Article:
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Go Directly to Jail: The Criminalization of Almost Everything Hardcover – October 25, 2004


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Go Directly to Jail: The Criminalization of Almost Everything + Three Felonies A Day: How the Feds Target the Innocent + The Tyranny of Good Intentions: How Prosecutors and Law Enforcement Are Trampling the Constitution in the Name of Justice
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Product Details

  • Hardcover: 160 pages
  • Publisher: Cato Institute (October 25, 2004)
  • Language: English
  • ISBN-10: 1930865635
  • ISBN-13: 978-1930865631
  • Product Dimensions: 9.5 x 6.3 x 0.8 inches
  • Shipping Weight: 14.1 ounces (View shipping rates and policies)
  • Average Customer Review: 4.2 out of 5 stars  See all reviews (11 customer reviews)
  • Amazon Best Sellers Rank: #690,536 in Books (See Top 100 in Books)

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187 of 190 people found the following review helpful By Crime & Federalism on January 4, 2005
Format: Hardcover
You're an honest businessperson with a strong moral compass. You don't cheat on your taxes, or your spouse. You regularly consult with your attorney to ensure that you're complying with the myriad regulations governing your business. You even go the extra mile, talking with children at "Junior Achievement" programs about how to achieve success. The possibility of a criminal prosecution is the last thing on your mind. "The government only goes after real criminals," you think to yourself.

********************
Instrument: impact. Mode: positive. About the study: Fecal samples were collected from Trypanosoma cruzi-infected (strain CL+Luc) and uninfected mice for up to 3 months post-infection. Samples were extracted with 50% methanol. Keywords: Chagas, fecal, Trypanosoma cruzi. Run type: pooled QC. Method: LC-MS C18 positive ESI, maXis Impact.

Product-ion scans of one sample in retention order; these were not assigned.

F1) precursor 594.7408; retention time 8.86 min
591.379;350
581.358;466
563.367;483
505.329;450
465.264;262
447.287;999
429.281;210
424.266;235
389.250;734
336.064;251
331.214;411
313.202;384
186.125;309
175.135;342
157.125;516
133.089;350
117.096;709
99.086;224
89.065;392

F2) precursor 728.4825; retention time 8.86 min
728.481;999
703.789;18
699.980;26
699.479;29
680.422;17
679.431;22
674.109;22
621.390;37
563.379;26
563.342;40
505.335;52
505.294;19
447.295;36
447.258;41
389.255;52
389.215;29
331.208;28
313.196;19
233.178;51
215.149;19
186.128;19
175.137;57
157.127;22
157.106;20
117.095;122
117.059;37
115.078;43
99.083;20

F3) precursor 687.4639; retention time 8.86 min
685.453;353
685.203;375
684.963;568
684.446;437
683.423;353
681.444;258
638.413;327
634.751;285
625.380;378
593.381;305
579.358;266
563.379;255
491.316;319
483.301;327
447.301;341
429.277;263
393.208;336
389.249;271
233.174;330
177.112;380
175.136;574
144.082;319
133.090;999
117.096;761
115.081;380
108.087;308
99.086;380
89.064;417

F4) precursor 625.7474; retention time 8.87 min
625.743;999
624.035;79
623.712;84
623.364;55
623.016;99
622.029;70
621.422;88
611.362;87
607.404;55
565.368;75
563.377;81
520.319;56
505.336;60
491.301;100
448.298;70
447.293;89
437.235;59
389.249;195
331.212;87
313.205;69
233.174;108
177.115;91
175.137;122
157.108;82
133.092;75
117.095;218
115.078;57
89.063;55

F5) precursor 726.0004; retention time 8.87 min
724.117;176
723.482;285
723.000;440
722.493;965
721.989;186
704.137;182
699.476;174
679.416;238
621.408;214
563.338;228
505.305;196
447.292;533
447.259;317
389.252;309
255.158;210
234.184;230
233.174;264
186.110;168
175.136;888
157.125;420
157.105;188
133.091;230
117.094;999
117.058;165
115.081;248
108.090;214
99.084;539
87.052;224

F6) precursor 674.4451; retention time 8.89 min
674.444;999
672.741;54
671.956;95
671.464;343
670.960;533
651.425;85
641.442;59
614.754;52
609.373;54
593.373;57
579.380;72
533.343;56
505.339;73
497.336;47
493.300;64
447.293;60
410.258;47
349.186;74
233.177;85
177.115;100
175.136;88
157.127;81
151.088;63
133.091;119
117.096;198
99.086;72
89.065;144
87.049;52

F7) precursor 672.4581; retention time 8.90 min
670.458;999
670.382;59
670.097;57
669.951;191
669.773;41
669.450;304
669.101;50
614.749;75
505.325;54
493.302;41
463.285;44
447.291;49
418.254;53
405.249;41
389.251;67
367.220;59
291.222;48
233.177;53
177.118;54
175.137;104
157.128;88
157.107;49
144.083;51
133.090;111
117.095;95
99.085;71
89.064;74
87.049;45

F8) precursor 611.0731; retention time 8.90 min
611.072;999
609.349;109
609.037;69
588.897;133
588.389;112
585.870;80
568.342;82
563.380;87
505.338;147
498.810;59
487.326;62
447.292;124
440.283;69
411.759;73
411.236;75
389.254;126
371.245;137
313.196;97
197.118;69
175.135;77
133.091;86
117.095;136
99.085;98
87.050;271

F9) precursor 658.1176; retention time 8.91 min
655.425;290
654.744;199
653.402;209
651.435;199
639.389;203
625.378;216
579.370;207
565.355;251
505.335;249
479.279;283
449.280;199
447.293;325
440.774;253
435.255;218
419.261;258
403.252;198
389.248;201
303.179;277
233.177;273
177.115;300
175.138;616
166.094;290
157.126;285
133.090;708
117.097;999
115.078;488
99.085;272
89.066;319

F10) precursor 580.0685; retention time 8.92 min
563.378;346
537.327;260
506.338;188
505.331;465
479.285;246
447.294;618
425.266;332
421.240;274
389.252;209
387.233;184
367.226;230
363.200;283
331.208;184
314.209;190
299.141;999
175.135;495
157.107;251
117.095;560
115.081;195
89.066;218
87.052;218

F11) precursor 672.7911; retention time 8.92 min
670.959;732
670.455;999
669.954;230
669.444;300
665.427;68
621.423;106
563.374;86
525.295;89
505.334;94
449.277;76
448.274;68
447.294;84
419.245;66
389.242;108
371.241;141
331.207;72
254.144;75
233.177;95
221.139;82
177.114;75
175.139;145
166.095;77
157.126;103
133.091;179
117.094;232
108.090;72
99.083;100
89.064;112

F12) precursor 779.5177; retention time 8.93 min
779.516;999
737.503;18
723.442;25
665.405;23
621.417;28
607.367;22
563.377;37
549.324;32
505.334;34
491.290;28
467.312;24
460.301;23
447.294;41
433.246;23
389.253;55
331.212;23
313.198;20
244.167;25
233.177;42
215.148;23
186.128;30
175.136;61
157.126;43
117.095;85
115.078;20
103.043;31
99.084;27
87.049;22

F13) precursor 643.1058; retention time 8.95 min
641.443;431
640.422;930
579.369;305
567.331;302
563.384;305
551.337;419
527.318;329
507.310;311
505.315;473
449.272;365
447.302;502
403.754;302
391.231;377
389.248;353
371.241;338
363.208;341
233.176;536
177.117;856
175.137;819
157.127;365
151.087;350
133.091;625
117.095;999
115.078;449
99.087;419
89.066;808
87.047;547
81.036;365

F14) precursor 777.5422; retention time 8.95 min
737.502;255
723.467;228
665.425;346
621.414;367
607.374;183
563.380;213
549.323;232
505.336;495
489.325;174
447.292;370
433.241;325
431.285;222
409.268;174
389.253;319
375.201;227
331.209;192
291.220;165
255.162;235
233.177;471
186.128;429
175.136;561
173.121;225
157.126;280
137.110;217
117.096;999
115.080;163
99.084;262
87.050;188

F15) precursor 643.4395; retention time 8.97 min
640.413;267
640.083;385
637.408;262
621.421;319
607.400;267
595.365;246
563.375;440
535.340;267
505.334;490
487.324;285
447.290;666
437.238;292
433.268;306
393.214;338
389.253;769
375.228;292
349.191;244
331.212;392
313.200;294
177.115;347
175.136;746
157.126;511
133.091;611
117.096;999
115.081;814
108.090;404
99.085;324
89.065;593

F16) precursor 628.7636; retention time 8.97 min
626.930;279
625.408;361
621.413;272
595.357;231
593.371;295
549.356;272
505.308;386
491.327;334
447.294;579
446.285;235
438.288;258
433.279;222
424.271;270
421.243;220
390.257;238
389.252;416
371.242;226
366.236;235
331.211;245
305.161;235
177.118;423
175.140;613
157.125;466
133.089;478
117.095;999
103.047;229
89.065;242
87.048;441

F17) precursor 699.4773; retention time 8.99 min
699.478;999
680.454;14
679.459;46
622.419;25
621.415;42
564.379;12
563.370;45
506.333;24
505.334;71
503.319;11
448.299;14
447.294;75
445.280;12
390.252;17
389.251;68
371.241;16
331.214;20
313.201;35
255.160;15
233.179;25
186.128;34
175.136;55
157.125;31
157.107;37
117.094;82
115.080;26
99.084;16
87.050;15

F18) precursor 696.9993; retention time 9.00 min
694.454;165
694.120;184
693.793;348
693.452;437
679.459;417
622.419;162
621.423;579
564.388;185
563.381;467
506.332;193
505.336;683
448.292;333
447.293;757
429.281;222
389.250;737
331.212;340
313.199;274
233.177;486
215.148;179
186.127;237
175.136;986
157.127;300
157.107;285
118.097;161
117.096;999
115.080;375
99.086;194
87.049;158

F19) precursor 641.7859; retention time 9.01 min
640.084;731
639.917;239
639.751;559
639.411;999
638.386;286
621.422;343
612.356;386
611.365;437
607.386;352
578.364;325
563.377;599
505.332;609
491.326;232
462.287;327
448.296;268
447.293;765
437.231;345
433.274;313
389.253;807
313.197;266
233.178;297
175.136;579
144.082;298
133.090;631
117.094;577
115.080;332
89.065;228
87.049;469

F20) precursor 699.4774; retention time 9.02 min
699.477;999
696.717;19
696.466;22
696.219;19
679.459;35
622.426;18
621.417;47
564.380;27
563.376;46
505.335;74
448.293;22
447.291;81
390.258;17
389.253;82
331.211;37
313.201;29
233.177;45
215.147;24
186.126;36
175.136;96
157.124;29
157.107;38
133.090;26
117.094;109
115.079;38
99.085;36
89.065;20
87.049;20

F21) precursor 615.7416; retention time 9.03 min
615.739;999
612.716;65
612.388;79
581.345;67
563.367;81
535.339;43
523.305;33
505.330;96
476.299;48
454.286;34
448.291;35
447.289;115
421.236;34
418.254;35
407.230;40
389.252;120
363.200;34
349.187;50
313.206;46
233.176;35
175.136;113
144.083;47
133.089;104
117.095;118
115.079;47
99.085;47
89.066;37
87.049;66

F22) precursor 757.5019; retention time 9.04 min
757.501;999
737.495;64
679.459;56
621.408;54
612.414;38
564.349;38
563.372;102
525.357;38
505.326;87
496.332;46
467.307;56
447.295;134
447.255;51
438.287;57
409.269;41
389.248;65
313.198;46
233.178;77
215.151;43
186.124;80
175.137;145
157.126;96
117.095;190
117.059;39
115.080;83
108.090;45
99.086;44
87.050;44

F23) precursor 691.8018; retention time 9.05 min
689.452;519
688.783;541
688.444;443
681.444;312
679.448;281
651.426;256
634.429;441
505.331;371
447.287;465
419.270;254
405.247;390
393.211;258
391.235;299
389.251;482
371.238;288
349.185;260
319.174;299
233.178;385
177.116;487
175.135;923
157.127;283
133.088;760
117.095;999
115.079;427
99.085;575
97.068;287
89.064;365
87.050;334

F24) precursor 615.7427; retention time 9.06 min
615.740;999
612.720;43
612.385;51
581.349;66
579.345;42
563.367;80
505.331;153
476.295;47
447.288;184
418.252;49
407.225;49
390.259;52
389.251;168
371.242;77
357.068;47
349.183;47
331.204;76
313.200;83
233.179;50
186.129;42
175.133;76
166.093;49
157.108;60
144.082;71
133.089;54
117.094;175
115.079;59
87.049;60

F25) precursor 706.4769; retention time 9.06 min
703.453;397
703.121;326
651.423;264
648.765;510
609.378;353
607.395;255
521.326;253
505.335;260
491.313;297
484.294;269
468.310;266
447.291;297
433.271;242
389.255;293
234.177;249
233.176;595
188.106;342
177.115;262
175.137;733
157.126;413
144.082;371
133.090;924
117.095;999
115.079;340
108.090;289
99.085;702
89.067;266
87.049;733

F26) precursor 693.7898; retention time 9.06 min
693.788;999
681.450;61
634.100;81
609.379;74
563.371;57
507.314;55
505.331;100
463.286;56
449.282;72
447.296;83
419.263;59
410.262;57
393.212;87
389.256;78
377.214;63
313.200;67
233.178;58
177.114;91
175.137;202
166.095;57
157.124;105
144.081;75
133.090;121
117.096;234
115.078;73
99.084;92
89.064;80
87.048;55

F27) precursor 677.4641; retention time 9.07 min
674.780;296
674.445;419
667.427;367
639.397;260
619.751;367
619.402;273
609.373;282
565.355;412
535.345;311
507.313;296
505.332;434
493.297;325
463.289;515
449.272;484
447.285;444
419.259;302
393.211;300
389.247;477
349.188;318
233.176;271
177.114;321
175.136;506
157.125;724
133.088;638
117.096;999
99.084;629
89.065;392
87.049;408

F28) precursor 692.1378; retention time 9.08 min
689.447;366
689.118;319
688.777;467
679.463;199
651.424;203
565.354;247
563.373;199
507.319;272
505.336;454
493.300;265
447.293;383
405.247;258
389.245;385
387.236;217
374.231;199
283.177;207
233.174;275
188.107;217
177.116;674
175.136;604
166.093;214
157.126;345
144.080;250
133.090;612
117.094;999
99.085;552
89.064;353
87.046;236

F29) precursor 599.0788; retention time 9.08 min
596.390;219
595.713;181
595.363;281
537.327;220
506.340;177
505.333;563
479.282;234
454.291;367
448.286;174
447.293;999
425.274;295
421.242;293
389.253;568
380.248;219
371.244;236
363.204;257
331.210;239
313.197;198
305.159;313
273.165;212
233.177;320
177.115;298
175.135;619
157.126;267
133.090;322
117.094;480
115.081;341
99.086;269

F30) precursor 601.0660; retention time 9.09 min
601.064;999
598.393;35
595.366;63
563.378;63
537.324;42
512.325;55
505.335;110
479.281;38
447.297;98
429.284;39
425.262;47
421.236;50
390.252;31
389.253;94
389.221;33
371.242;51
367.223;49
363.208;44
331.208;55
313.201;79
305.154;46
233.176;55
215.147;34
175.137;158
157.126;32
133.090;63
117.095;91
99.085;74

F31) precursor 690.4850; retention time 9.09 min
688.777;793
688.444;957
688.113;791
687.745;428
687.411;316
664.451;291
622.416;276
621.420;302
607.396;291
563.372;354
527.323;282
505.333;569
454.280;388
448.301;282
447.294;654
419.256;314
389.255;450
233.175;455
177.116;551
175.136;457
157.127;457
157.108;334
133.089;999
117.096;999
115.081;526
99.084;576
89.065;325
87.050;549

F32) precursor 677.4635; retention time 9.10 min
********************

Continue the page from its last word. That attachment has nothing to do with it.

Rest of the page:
The latest offering from the Cato Institute says: Think again.

In Go Directly to Jail: The Criminalization of Almost Everything, six essays catalog decent people caught in the indecent web of over 4,000 federal criminal laws.

In "Overextending the Criminal Law," Professor Eric Luna introduces us to the expanding federal criminal code, which now includes, to the extent that scholars can even count them, over 4,000 crimes. Worse, these crimes have come loose from the common law moorings that punished the evil, and acquitted the good. By eliminating the traditional requirement that a person is guilty only of he commits a guilty act motivated guilty mind, "legislators" are turning traditional "criminal sanctions" into "another tool in their regulatory toolkit." As the book jacket explains, "an unholy alliance of tough-on-crime conservatives and anti-big-business liberals has utterly transformed the criminal law" into a trap for the unwary.

In "The New 'Criminal' Classes: Legal Sanctions and Business Managers" James DeLong discusses the general principles of criminal law that affect all cases, especially the lack of a "guilty mind" requirement in most modern criminal laws. Thus, someone who acts in good faith (even consulting with a lawyer before acting) can end up in prison.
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49 of 50 people found the following review helpful By The Dilettante on July 7, 2006
Format: Hardcover Verified Purchase
One day someone will write a comprehensive, scholarly and multi-disciplinary study of the phenomenon of federal overcriminalization. Until then, this is a valuable resource for a topic thusfar known mostly through experience and anecdote. The author/editor has collected several law review articles, all of which were apparently published before in other places under the auspices of the Cato Institute. Each of these articles is excellent, but they are all quite specialized, and serve only as case studies. They give glipses of the "big picture" of mission creep in federal criminal law, but the details remain indistinct. They also have an unfortunate "think-tanky" feel to them, leaving the impression of a lack of objectivity. Libertarians will be convinced, but civil-rights-minded liberals may take the Cato imprint as an indication of bias. That is unfortunate, because there is nothing partisan about the very real problem these essays document.